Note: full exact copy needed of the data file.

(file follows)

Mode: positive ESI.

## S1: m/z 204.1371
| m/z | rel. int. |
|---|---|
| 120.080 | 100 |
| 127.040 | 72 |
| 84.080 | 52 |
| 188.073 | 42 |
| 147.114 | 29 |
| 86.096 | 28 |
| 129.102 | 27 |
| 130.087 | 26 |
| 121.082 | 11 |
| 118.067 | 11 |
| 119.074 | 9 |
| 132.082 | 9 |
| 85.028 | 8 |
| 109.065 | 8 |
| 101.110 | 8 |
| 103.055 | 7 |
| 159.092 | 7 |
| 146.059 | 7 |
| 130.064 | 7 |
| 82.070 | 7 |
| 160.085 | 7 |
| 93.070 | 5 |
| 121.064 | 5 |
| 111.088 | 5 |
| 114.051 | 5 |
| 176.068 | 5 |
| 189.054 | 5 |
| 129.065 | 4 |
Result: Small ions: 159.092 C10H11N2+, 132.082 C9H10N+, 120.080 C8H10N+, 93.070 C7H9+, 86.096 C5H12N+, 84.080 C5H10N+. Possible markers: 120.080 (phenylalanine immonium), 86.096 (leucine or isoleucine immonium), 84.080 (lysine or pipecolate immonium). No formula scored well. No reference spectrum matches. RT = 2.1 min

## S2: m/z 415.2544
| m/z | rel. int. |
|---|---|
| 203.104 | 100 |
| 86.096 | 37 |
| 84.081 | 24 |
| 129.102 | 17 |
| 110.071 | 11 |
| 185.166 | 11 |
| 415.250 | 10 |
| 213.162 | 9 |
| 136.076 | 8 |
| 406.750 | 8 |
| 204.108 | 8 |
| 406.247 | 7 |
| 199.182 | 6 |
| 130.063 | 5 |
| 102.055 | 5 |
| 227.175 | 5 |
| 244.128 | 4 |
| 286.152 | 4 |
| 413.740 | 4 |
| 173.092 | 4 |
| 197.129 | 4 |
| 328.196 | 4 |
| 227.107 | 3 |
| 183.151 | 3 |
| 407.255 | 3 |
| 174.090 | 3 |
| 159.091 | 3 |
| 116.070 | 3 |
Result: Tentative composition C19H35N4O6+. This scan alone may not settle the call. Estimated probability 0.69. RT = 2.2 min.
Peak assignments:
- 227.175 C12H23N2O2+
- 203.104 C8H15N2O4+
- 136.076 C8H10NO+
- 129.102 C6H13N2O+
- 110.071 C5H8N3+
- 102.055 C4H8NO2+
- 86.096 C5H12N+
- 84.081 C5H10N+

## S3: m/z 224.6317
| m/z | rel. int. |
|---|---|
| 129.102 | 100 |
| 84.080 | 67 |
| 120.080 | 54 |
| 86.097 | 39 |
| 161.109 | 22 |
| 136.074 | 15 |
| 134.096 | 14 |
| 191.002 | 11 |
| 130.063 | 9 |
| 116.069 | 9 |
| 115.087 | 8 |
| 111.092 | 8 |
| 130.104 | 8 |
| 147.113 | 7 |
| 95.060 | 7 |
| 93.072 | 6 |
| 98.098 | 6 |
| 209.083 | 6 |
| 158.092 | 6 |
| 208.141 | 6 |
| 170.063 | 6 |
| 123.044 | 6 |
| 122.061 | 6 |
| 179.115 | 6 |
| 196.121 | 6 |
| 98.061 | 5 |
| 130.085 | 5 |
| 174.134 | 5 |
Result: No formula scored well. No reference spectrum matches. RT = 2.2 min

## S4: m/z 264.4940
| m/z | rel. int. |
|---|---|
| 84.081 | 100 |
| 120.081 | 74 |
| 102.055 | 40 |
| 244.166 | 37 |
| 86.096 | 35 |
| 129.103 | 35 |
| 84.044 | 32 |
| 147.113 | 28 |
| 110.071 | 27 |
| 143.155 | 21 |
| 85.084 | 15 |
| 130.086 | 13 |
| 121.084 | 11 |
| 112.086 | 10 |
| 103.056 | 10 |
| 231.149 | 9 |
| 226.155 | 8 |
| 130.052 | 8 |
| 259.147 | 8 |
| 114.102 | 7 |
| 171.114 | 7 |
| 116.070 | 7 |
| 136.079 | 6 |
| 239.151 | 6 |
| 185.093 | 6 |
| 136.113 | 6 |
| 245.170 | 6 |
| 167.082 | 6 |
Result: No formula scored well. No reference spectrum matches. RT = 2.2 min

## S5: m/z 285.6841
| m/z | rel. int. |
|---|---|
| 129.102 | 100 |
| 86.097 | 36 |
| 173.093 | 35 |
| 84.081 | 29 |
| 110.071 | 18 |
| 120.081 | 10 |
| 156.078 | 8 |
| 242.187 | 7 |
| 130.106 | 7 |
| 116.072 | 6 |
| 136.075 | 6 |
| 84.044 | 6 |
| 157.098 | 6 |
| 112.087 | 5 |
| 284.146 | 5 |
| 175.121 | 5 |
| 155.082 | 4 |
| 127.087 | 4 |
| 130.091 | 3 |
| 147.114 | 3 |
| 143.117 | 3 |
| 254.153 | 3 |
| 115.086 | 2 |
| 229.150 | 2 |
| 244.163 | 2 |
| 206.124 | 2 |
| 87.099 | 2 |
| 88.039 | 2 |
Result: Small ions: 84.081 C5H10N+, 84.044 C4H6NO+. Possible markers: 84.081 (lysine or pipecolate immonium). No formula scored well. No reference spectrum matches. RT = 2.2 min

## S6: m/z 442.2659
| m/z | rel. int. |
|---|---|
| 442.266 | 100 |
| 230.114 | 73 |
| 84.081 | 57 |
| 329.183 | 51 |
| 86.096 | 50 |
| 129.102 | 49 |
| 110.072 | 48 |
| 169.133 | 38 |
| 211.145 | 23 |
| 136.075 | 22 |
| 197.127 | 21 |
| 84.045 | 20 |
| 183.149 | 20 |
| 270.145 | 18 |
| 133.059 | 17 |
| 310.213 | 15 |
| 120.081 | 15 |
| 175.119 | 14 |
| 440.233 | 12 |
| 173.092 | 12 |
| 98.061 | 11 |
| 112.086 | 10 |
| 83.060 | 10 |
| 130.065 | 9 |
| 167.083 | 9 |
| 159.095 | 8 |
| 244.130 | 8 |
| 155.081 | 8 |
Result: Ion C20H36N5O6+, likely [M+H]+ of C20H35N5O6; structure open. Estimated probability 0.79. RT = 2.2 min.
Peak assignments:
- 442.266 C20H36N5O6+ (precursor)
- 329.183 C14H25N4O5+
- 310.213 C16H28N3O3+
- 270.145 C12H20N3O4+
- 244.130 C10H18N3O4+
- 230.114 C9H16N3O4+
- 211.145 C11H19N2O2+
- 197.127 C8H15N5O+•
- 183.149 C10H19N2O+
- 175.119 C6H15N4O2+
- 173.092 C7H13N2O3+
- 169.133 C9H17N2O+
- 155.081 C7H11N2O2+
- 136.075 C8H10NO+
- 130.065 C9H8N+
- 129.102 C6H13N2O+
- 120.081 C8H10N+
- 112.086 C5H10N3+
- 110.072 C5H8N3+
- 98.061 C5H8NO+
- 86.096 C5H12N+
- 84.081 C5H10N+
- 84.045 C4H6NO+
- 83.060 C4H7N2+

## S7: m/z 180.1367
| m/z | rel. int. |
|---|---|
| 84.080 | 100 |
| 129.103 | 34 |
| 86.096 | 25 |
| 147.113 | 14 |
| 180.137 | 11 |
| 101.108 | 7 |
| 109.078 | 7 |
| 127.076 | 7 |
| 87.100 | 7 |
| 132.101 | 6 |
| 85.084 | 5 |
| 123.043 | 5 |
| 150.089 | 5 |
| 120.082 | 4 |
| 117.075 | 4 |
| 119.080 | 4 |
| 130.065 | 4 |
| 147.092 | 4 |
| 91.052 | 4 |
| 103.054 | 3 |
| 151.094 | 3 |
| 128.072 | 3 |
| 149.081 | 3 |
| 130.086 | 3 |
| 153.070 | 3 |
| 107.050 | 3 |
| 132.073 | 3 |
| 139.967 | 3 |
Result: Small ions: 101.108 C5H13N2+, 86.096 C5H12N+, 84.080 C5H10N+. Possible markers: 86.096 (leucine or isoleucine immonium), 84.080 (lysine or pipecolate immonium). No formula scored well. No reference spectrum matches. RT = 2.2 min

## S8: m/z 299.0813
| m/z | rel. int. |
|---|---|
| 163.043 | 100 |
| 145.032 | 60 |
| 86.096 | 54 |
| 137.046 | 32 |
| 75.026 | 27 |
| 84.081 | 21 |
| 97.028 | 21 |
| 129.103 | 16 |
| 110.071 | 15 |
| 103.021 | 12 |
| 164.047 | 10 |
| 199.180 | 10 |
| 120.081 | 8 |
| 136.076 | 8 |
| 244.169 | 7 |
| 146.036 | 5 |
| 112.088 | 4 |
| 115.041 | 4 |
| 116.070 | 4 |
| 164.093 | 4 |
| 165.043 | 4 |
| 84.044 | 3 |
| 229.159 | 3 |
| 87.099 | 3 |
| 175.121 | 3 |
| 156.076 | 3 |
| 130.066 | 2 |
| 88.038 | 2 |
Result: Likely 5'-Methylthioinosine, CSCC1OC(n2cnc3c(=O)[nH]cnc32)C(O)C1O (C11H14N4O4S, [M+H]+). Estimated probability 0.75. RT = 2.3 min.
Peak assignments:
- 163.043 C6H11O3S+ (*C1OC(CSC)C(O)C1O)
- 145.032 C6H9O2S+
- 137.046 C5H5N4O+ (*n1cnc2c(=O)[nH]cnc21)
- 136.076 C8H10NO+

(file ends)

Mode: positive ESI.

## S1: m/z 204.1371
| m/z | rel. int. |
|---|---|
| 120.080 | 100 |
| 127.040 | 72 |
| 84.080 | 52 |
| 188.073 | 42 |
| 147.114 | 29 |
| 86.096 | 28 |
| 129.102 | 27 |
| 130.087 | 26 |
| 121.082 | 11 |
| 118.067 | 11 |
| 119.074 | 9 |
| 132.082 | 9 |
| 85.028 | 8 |
| 109.065 | 8 |
| 101.110 | 8 |
| 103.055 | 7 |
| 159.092 | 7 |
| 146.059 | 7 |
| 130.064 | 7 |
| 82.070 | 7 |
| 160.085 | 7 |
| 93.070 | 5 |
| 121.064 | 5 |
| 111.088 | 5 |
| 114.051 | 5 |
| 176.068 | 5 |
| 189.054 | 5 |
| 129.065 | 4 |
Result: Small ions: 159.092 C10H11N2+, 132.082 C9H10N+, 120.080 C8H10N+, 93.070 C7H9+, 86.096 C5H12N+, 84.080 C5H10N+. Possible markers: 120.080 (phenylalanine immonium), 86.096 (leucine or isoleucine immonium), 84.080 (lysine or pipecolate immonium). No formula scored well. No reference spectrum matches. RT = 2.1 min

## S2: m/z 415.2544
| m/z | rel. int. |
|---|---|
| 203.104 | 100 |
| 86.096 | 37 |
| 84.081 | 24 |
| 129.102 | 17 |
| 110.071 | 11 |
| 185.166 | 11 |
| 415.250 | 10 |
| 213.162 | 9 |
| 136.076 | 8 |
| 406.750 | 8 |
| 204.108 | 8 |
| 406.247 | 7 |
| 199.182 | 6 |
| 130.063 | 5 |
| 102.055 | 5 |
| 227.175 | 5 |
| 244.128 | 4 |
| 286.152 | 4 |
| 413.740 | 4 |
| 173.092 | 4 |
| 197.129 | 4 |
| 328.196 | 4 |
| 227.107 | 3 |
| 183.151 | 3 |
| 407.255 | 3 |
| 174.090 | 3 |
| 159.091 | 3 |
| 116.070 | 3 |
Result: Tentative composition C19H35N4O6+. This scan alone may not settle the call. Estimated probability 0.69. RT = 2.2 min.
Peak assignments:
- 227.175 C12H23N2O2+
- 203.104 C8H15N2O4+
- 136.076 C8H10NO+
- 129.102 C6H13N2O+
- 110.071 C5H8N3+
- 102.055 C4H8NO2+
- 86.096 C5H12N+
- 84.081 C5H10N+

## S3: m/z 224.6317
| m/z | rel. int. |
|---|---|
| 129.102 | 100 |
| 84.080 | 67 |
| 120.080 | 54 |
| 86.097 | 39 |
| 161.109 | 22 |
| 136.074 | 15 |
| 134.096 | 14 |
| 191.002 | 11 |
| 130.063 | 9 |
| 116.069 | 9 |
| 115.087 | 8 |
| 111.092 | 8 |
| 130.104 | 8 |
| 147.113 | 7 |
| 95.060 | 7 |
| 93.072 | 6 |
| 98.098 | 6 |
| 209.083 | 6 |
| 158.092 | 6 |
| 208.141 | 6 |
| 170.063 | 6 |
| 123.044 | 6 |
| 122.061 | 6 |
| 179.115 | 6 |
| 196.121 | 6 |
| 98.061 | 5 |
| 130.085 | 5 |
| 174.134 | 5 |
Result: No formula scored well. No reference spectrum matches. RT = 2.2 min

## S4: m/z 264.4940
| m/z | rel. int. |
|---|---|
| 84.081 | 100 |
| 120.081 | 74 |
| 102.055 | 40 |
| 244.166 | 37 |
| 86.096 | 35 |
| 129.103 | 35 |
| 84.044 | 32 |
| 147.113 | 28 |
| 110.071 | 27 |
| 143.155 | 21 |
| 85.084 | 15 |
| 130.086 | 13 |
| 121.084 | 11 |
| 112.086 | 10 |
| 103.056 | 10 |
| 231.149 | 9 |
| 226.155 | 8 |
| 130.052 | 8 |
| 259.147 | 8 |
| 114.102 | 7 |
| 171.114 | 7 |
| 116.070 | 7 |
| 136.079 | 6 |
| 239.151 | 6 |
| 185.093 | 6 |
| 136.113 | 6 |
| 245.170 | 6 |
| 167.082 | 6 |
Result: No formula scored well. No reference spectrum matches. RT = 2.2 min

## S5: m/z 285.6841
| m/z | rel. int. |
|---|---|
| 129.102 | 100 |
| 86.097 | 36 |
| 173.093 | 35 |
| 84.081 | 29 |
| 110.071 | 18 |
| 120.081 | 10 |
| 156.078 | 8 |
| 242.187 | 7 |
| 130.106 | 7 |
| 116.072 | 6 |
| 136.075 | 6 |
| 84.044 | 6 |
| 157.098 | 6 |
| 112.087 | 5 |
| 284.146 | 5 |
| 175.121 | 5 |
| 155.082 | 4 |
| 127.087 | 4 |
| 130.091 | 3 |
| 147.114 | 3 |
| 143.117 | 3 |
| 254.153 | 3 |
| 115.086 | 2 |
| 229.150 | 2 |
| 244.163 | 2 |
| 206.124 | 2 |
| 87.099 | 2 |
| 88.039 | 2 |
Result: Small ions: 84.081 C5H10N+, 84.044 C4H6NO+. Possible markers: 84.081 (lysine or pipecolate immonium). No formula scored well. No reference spectrum matches. RT = 2.2 min

## S6: m/z 442.2659
| m/z | rel. int. |
|---|---|
| 442.266 | 100 |
| 230.114 | 73 |
| 84.081 | 57 |
| 329.183 | 51 |
| 86.096 | 50 |
| 129.102 | 49 |
| 110.072 | 48 |
| 169.133 | 38 |
| 211.145 | 23 |
| 136.075 | 22 |
| 197.127 | 21 |
| 84.045 | 20 |
| 183.149 | 20 |
| 270.145 | 18 |
| 133.059 | 17 |
| 310.213 | 15 |
| 120.081 | 15 |
| 175.119 | 14 |
| 440.233 | 12 |
| 173.092 | 12 |
| 98.061 | 11 |
| 112.086 | 10 |
| 83.060 | 10 |
| 130.065 | 9 |
| 167.083 | 9 |
| 159.095 | 8 |
| 244.130 | 8 |
| 155.081 | 8 |
Result: Ion C20H36N5O6+, likely [M+H]+ of C20H35N5O6; structure open. Estimated probability 0.79. RT = 2.2 min.
Peak assignments:
- 442.266 C20H36N5O6+ (precursor)
- 329.183 C14H25N4O5+
- 310.213 C16H28N3O3+
- 270.145 C12H20N3O4+
- 244.130 C10H18N3O4+
- 230.114 C9H16N3O4+
- 211.145 C11H19N2O2+
- 197.127 C8H15N5O+•
- 183.149 C10H19N2O+
- 175.119 C6H15N4O2+
- 173.092 C7H13N2O3+
- 169.133 C9H17N2O+
- 155.081 C7H11N2O2+
- 136.075 C8H10NO+
- 130.065 C9H8N+
- 129.102 C6H13N2O+
- 120.081 C8H10N+
- 112.086 C5H10N3+
- 110.072 C5H8N3+
- 98.061 C5H8NO+
- 86.096 C5H12N+
- 84.081 C5H10N+
- 84.045 C4H6NO+
- 83.060 C4H7N2+

## S7: m/z 180.1367
| m/z | rel. int. |
|---|---|
| 84.080 | 100 |
| 129.103 | 34 |
| 86.096 | 25 |
| 147.113 | 14 |
| 180.137 | 11 |
| 101.108 | 7 |
| 109.078 | 7 |
| 127.076 | 7 |
| 87.100 | 7 |
| 132.101 | 6 |
| 85.084 | 5 |
| 123.043 | 5 |
| 150.089 | 5 |
| 120.082 | 4 |
| 117.075 | 4 |
| 119.080 | 4 |
| 130.065 | 4 |
| 147.092 | 4 |
| 91.052 | 4 |
| 103.054 | 3 |
| 151.094 | 3 |
| 128.072 | 3 |
| 149.081 | 3 |
| 130.086 | 3 |
| 153.070 | 3 |
| 107.050 | 3 |
| 132.073 | 3 |
| 139.967 | 3 |
Result: Small ions: 101.108 C5H13N2+, 86.096 C5H12N+, 84.080 C5H10N+. Possible markers: 86.096 (leucine or isoleucine immonium), 84.080 (lysine or pipecolate immonium). No formula scored well. No reference spectrum matches. RT = 2.2 min

## S8: m/z 299.0813
| m/z | rel. int. |
|---|---|
| 163.043 | 100 |
| 145.032 | 60 |
| 86.096 | 54 |
| 137.046 | 32 |
| 75.026 | 27 |
| 84.081 | 21 |
| 97.028 | 21 |
| 129.103 | 16 |
| 110.071 | 15 |
| 103.021 | 12 |
| 164.047 | 10 |
| 199.180 | 10 |
| 120.081 | 8 |
| 136.076 | 8 |
| 244.169 | 7 |
| 146.036 | 5 |
| 112.088 | 4 |
| 115.041 | 4 |
| 116.070 | 4 |
| 164.093 | 4 |
| 165.043 | 4 |
| 84.044 | 3 |
| 229.159 | 3 |
| 87.099 | 3 |
| 175.121 | 3 |
| 156.076 | 3 |
| 130.066 | 2 |
| 88.038 | 2 |
Result: Likely 5'-Methylthioinosine, CSCC1OC(n2cnc3c(=O)[nH]cnc32)C(O)C1O (C11H14N4O4S, [M+H]+). Estimated probability 0.75. RT = 2.3 min.
Peak assignments:
- 163.043 C6H11O3S+ (*C1OC(CSC)C(O)C1O)
- 145.032 C6H9O2S+
- 137.046 C5H5N4O+ (*n1cnc2c(=O)[nH]cnc21)
- 136.076 C8H10NO+